It is more than 17 years now since, I gather, I coined the phrase ‘virtual currencies’.
I know this because of Wikipedia which tells me that nobody used it until “around 2009”, but I know I wrote a Financial Times Management Report called Virtual Currencies in 2000. So, hey, it must have been me…
It is true that I didn’t sell many copies, mainly because – by the time the report was published – the first wave of internet currencies (flooz, beenz) were in the process of falling victim to the dot.com crash.
Now the new wave is riding high, starting with bitcoin, feathercoin and now ether and all the others. They are the creations, partly of the shadowy Sakamoto (not his real name) and partly of teams of American libertarian programmers with two objectives – to bypass central banks and to automate the business of investment, removing those all-too-human decision-makers.
Bitcoin is an important development, but neither of these objectives – which are frivolous dreams – really do it justice. It means there has been mutterings recently about how US regulators are moving to regulate. This seems to depend on whether they define bitcoin as a digital asset or a currency.
There are a number of problems with this. It goes without saying that bitcoin and ether need some kind of regulatory framework, though this is anathema to their creators – and also appears to be anathema to the central banks, which find it hard to go beyond the old Whig idea that money is an exclusive prerogative of the state.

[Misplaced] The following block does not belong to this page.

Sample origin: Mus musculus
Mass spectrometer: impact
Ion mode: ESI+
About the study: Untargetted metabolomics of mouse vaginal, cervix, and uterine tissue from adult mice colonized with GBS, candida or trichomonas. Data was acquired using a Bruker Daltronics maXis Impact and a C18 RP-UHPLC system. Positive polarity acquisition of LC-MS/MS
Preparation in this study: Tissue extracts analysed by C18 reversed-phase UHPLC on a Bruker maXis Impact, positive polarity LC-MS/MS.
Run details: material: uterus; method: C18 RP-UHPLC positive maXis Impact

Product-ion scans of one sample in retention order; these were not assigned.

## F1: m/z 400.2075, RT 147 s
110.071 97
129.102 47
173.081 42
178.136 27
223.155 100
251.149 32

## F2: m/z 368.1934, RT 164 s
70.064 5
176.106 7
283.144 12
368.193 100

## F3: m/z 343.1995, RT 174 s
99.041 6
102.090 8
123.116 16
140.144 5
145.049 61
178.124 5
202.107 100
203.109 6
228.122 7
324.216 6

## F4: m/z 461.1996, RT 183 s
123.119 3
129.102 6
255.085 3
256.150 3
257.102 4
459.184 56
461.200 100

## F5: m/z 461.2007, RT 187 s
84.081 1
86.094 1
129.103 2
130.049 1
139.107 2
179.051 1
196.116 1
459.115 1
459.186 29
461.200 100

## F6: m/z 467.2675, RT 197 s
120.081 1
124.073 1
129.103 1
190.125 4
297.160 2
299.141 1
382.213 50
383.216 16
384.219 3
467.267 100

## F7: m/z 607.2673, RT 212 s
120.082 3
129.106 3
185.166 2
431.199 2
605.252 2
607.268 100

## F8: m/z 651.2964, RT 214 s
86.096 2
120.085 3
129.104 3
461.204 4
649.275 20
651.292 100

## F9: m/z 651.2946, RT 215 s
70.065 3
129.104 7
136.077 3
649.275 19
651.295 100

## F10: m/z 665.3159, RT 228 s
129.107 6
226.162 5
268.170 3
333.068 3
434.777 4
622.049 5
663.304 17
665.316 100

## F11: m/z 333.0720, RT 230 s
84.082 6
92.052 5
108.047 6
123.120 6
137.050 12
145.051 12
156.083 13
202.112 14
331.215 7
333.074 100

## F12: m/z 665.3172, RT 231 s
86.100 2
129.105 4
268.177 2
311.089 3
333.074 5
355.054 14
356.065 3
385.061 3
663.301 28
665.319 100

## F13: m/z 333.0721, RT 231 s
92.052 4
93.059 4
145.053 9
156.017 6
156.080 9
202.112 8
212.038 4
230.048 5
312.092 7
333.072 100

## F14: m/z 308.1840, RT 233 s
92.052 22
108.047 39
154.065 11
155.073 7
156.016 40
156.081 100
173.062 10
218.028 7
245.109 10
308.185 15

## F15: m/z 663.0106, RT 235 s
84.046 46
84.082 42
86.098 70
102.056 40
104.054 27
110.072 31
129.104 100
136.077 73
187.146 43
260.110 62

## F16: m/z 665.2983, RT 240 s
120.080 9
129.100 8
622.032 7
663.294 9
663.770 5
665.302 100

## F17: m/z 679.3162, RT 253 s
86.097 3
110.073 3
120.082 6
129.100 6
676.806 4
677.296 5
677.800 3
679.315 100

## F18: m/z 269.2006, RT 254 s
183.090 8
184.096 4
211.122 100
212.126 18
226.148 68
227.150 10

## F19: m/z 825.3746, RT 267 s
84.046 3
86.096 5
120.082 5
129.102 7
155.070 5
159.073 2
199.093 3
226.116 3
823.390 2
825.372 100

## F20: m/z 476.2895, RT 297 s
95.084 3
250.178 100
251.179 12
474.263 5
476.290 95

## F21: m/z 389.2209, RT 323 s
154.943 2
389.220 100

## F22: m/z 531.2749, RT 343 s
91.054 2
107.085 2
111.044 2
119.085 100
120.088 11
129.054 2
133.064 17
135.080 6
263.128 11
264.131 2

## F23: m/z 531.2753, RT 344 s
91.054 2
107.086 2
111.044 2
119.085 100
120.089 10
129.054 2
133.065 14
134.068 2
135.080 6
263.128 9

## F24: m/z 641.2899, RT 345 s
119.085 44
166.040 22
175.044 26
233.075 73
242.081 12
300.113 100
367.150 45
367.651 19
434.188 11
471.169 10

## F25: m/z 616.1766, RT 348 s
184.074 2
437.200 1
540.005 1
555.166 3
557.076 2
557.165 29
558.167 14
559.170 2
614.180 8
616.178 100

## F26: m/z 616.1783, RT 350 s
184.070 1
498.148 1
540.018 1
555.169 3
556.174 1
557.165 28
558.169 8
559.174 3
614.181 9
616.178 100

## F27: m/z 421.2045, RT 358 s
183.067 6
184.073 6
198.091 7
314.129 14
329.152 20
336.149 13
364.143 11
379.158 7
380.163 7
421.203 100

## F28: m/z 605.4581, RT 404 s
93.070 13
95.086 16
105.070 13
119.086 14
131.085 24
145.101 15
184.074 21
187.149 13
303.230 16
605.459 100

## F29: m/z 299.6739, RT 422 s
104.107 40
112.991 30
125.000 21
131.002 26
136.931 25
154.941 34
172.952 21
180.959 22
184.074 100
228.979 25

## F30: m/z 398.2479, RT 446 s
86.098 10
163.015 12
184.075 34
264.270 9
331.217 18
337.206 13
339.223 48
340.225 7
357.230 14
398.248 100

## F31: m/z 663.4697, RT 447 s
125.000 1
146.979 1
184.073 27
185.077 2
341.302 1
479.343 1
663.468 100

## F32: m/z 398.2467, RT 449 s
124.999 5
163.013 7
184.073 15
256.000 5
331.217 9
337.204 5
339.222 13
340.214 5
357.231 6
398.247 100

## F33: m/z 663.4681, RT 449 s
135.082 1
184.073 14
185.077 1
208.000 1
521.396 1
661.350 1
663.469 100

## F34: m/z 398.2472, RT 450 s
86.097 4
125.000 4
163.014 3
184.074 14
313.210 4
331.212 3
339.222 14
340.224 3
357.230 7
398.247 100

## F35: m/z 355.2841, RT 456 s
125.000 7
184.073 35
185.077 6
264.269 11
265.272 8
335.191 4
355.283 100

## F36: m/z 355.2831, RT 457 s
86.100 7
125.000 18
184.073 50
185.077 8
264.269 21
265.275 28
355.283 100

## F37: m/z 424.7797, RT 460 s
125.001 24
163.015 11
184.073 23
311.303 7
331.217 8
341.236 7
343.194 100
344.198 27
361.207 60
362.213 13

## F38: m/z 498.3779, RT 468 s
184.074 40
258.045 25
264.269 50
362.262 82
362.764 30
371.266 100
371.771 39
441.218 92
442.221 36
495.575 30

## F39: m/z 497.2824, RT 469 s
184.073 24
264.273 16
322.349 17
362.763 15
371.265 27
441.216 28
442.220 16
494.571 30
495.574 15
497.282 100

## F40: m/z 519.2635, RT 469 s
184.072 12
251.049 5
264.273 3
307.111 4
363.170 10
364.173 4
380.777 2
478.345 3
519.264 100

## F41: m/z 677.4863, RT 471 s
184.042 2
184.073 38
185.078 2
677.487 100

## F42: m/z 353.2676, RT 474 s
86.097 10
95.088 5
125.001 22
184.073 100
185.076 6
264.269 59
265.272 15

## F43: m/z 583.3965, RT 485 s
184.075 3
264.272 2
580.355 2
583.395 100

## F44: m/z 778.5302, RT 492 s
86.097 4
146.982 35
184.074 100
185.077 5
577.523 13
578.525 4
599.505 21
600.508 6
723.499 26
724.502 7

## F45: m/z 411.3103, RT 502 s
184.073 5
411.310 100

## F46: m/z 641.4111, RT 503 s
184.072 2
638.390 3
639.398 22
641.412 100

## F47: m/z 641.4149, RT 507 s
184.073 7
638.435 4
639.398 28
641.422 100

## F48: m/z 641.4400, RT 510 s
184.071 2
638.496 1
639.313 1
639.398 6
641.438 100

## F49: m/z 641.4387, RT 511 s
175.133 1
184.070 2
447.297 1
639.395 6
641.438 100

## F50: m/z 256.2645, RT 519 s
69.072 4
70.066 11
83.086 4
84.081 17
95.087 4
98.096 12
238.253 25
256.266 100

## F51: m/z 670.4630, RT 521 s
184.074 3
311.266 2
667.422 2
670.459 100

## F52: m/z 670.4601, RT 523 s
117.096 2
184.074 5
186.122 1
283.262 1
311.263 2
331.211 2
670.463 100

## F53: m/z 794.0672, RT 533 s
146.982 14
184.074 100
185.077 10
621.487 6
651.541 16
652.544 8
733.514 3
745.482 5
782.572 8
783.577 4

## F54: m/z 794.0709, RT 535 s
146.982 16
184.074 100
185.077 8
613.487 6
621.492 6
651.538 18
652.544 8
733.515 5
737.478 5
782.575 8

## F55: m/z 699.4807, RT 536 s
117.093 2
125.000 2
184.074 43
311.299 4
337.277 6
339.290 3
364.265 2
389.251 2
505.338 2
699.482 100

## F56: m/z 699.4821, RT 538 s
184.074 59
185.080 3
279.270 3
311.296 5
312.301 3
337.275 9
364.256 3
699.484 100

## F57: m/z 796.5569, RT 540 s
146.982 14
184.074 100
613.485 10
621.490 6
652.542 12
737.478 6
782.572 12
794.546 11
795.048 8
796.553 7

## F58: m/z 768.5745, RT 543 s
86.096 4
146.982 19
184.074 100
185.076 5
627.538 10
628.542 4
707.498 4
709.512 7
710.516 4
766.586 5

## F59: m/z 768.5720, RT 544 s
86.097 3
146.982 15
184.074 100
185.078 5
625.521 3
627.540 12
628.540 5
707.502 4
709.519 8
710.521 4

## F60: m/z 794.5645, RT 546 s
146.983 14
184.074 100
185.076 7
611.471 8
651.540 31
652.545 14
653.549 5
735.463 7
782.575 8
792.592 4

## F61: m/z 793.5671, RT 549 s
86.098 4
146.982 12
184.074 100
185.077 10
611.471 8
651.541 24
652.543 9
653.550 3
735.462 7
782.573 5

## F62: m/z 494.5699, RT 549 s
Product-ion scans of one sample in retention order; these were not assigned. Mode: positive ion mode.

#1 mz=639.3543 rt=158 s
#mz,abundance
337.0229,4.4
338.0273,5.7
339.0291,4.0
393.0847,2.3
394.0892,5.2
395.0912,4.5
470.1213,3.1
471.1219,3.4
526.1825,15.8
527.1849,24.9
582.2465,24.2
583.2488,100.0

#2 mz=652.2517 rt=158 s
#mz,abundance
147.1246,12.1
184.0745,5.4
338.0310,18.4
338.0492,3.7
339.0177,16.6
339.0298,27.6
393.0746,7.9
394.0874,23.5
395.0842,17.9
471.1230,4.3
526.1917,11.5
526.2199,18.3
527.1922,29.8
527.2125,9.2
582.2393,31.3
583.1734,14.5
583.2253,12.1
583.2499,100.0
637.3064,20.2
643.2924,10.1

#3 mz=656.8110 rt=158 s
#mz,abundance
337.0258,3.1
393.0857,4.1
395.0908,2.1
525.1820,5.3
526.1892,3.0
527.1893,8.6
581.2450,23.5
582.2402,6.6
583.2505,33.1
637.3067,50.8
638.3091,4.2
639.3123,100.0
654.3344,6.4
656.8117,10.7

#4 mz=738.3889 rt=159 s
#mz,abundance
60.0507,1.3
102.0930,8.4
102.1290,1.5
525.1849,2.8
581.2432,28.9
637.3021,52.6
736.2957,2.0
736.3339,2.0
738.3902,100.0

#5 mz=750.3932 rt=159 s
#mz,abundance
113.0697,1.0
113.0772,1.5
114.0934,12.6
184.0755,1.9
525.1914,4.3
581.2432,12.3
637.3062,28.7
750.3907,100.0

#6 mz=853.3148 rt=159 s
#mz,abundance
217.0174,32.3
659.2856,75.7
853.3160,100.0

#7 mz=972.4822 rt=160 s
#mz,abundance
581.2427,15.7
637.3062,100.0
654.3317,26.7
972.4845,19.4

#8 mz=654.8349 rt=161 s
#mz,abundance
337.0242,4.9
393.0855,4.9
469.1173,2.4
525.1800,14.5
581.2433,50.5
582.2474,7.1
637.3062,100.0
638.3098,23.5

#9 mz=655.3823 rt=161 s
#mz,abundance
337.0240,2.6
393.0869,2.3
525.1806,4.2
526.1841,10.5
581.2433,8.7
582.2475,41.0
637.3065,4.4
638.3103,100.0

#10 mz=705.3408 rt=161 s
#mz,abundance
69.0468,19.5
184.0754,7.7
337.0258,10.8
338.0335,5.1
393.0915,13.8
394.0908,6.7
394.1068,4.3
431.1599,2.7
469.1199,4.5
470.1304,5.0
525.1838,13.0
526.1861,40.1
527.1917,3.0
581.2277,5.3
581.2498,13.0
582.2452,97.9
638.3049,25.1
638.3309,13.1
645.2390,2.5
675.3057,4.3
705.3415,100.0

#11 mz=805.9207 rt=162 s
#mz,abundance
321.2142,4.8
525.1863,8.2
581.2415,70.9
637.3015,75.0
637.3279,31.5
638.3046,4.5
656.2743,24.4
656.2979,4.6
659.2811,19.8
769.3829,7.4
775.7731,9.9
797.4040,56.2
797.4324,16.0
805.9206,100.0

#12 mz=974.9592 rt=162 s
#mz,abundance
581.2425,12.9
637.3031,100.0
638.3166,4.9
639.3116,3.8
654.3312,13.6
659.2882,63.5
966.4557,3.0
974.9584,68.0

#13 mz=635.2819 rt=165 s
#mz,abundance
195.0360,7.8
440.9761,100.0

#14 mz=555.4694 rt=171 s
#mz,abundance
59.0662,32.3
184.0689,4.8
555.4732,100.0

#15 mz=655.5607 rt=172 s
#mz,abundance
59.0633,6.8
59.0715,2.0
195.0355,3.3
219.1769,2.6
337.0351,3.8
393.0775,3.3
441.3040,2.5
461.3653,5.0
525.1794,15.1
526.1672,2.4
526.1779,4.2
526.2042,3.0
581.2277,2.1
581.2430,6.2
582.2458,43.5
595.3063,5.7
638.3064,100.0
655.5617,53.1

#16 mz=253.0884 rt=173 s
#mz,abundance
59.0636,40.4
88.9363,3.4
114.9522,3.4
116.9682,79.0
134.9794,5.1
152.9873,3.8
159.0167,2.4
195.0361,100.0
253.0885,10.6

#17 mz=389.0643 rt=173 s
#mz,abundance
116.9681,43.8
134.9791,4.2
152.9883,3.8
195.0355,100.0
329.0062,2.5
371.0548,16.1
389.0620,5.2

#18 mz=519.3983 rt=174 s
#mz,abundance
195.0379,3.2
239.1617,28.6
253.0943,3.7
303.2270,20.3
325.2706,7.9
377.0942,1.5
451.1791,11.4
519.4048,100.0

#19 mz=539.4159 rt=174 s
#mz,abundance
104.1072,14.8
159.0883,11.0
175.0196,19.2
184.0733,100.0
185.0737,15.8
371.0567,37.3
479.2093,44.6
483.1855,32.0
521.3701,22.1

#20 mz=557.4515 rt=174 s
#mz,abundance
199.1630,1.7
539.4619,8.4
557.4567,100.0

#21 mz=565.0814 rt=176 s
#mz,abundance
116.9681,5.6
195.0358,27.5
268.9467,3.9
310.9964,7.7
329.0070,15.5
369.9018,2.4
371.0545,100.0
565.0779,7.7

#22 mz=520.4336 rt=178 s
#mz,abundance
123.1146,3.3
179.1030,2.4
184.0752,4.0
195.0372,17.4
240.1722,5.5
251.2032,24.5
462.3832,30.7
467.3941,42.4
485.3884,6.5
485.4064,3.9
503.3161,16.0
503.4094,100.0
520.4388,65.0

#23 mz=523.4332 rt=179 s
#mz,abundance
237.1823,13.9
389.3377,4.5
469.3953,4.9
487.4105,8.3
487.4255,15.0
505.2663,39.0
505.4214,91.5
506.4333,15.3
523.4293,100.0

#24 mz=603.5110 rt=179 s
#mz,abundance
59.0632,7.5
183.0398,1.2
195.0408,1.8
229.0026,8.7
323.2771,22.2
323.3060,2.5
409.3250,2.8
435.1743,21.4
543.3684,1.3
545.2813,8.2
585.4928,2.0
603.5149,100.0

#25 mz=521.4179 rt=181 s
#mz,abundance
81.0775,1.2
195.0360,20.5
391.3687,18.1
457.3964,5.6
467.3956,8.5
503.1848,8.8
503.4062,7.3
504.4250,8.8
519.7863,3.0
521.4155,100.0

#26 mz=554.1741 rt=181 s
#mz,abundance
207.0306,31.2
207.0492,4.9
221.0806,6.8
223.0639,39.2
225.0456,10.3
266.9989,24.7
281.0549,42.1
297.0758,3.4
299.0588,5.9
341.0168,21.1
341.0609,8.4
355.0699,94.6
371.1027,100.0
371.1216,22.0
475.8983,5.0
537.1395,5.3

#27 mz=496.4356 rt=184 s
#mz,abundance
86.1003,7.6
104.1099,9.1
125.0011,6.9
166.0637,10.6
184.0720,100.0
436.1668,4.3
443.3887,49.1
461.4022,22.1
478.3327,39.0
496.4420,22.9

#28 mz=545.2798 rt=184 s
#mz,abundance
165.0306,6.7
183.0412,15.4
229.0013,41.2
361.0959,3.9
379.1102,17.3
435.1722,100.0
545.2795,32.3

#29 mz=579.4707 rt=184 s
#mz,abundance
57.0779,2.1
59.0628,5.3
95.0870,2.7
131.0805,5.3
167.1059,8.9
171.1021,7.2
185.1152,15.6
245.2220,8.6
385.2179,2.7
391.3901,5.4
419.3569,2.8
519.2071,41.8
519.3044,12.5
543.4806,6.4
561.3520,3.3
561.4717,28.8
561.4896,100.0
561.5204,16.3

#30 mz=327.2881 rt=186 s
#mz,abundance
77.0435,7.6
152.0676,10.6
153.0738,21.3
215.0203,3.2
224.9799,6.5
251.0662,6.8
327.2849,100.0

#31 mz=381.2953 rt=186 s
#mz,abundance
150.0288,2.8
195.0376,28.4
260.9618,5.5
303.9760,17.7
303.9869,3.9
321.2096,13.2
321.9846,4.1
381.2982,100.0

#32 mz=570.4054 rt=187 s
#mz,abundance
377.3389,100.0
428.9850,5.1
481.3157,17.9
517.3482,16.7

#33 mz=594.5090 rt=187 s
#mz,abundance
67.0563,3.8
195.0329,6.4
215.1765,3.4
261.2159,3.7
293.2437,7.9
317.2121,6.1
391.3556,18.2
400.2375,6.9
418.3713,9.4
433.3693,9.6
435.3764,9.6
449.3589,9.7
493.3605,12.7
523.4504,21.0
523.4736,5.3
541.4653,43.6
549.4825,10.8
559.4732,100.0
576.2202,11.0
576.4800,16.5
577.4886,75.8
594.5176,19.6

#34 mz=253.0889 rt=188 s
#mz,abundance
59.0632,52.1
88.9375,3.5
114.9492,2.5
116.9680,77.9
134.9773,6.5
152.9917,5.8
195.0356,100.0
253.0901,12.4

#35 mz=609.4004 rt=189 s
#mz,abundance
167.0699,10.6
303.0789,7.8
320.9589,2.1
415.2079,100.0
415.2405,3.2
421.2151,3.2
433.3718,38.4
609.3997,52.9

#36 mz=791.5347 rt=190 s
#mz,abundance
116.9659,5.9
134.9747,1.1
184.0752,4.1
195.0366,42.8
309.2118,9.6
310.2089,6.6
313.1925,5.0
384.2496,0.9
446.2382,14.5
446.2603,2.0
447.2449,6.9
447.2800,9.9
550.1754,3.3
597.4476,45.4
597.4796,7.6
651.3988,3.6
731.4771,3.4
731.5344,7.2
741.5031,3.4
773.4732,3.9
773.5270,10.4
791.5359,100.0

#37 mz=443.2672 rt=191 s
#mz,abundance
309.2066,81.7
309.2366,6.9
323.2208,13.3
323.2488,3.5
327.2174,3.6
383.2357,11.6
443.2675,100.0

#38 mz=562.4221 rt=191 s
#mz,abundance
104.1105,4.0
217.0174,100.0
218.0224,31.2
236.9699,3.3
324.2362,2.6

The problem is that they will regulate all new monetary developments as if they were the same. And there is no doubt that bitcoin emphasises the ‘store of value’ function of money. We need the field to be simple enough to encourage enterprising and imaginative to develop more new kinds of money, as the Brazilian community banks have done, that emphasise instead their ‘medium of exchange’ function. Currencies which spread, rather than concentrate, spending power.
To that end, some years ago, I made a brief attempt to persuade the Bank of England to undertake the regulation of new currencies on behalf of the other central banks of Europe. The last thing the monetary innovators wanted was for the SEC in the USA to do it first, still less the Napoleonic Banque de France.
This still needs doing, but it must be done by regulators who understand the importance of money innovation and realise that we are heading into the much-predicted multi-currency world. This is happening more slowly than I predicted back in 2000, but it will have important implications for how we spread prosperity a good deal more effectively than we are doing now.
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